of Injustice

THe Elementary
Teacher Resources

During the 1940s, Canada displaced and dispossessed thousands of Japanese Canadians on racial grounds. They lost their homes, farms, businesses, as well as personal, family, and communal possessions. Landscapes of Injustice is dedicated to recovering and grappling with this difficult past.

This site shares lessons and resources designed to help teachers in elementary classrooms teach about this important issue in Canadian history.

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Who is this website for?

A researcher holds a magnifying glass over historical records

Elementary/intermediate teachers
who want to teach about:

  • human rights
  • the use of the Canadian Charter of Rights and Freedoms
  • the "Historical Thinking thinking Concepts"
  • the internment and dispossession of Japanese Canadians

This website uses the internment and dispossession of Japanese Canadians as a means to help students learn about the world by seeking answers to big questions

  • What is fair?
  • How do we deal with unfairness?
  • What is home? Community?
  • What is the difference between belonging and belongings?

Teaching Method

The Lessons

Bulletin board with paper recreation of Powell Street Neighbourhood

Powell Street Simulation

Students make a simulated community of a Japanese Canadian neighbourhood on a classroom bulletin board to begin a simulation of internment and dispossession. Start with the Main Dispossession Activity: the Powell Street simulation.  Do the 8 Supporting Lessons concurrently so that you are ready to take away the students’ simulated possessions and property by Lesson 3 Intro to Internment.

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Morishita Family


Using a "Beliefs" statement chart, students begin to think about some of the key issues behind this unit before the actual study of the content.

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Train Departing

2.FUF Game

Students play a strange game in which the rules are not clear and do not seem fair.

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Hastings Park Men's Dormitory

3.Intro to Internment

Students analyze photographs to gain knowledge about the Japanese Canadian experience.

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Women and Two Children

4.Going to Internment

Students evaluate what is important to them by trying to figure out what they would bring if they were suddenly forced out of their homes.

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Family Outside Internment Shack

5.Living in Internment

Students simulate the cramped and crowded living conditions of internees by trying to fit their own belongings in a floor plan of an internment shack. They also examine various primary and secondary sources to learn about life during internment.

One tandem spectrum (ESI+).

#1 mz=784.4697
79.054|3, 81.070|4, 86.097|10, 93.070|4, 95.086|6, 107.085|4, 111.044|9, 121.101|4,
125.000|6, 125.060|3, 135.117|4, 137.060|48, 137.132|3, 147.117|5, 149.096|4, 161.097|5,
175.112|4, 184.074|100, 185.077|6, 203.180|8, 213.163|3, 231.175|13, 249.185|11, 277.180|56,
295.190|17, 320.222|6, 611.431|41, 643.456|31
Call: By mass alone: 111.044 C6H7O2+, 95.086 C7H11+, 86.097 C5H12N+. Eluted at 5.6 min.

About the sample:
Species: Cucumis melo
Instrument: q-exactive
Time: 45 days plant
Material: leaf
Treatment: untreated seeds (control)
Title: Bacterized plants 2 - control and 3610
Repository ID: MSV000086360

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Children looking into empty Toyama store


Students read letters of protest from dispossessed Japanese Canadians to see how some of them reacted to the losses they suffered.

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Trudeau and Queen Elizabeth signing constitution

7.Rights and Freedoms

Students determine whether or not Japanese Canadians were treated fairly with respect to certain rights that other Canadians held.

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Mulroney and Art Miki signing redress agreement


Students assess a number of scenarios to determine whether a situation warrants an apology and how reparations could be made. They learn about redress for Japanese Canadians and evaluate whether the apology was appropriate.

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"My son has really enjoyed this socials unit. We have had many discussions, and I saw his empathy and understanding of this misjustice that occurred. Learning about something that happened locally and being able to drive to the area and the fact it happened in recent history made a huge impact on him and how he views the world and what he wants to see it like in his time."


"I think the government was being very racist because they basically only rounded up Japanese Canadians … I am also quite shocked Canada would do such a thing because we are known for our diversity and our kind people … I just think that putting Japanese Canadians in the internment camps was not right."

Grade 5 student
Port Moody, BC

"It is a fantastic resource and easy to follow. Teachers may say that the subject of the Japanese-Canadian Internment is a minor suggestion in the new BC curriculum and there isn’t enough time to cover the event in detail. What’s important to note is that the whole module doesn't cover only one Social Studies’ concept. It is truly a multi-disciplinary unit that touches a huge range of competencies (skills). In our unit, I added in all the big ideas and competencies that we touched from almost every subject."

Laura de la Salle
North Vancouver, BC

"The history of how the Japanese Canadians during WW II were unfairly treated and discriminated by the people and the government of Canada and the sufferings at the internment camps made me realize how lucky I am today living in ‘more civilised’ multicultural society."

Grade 5 student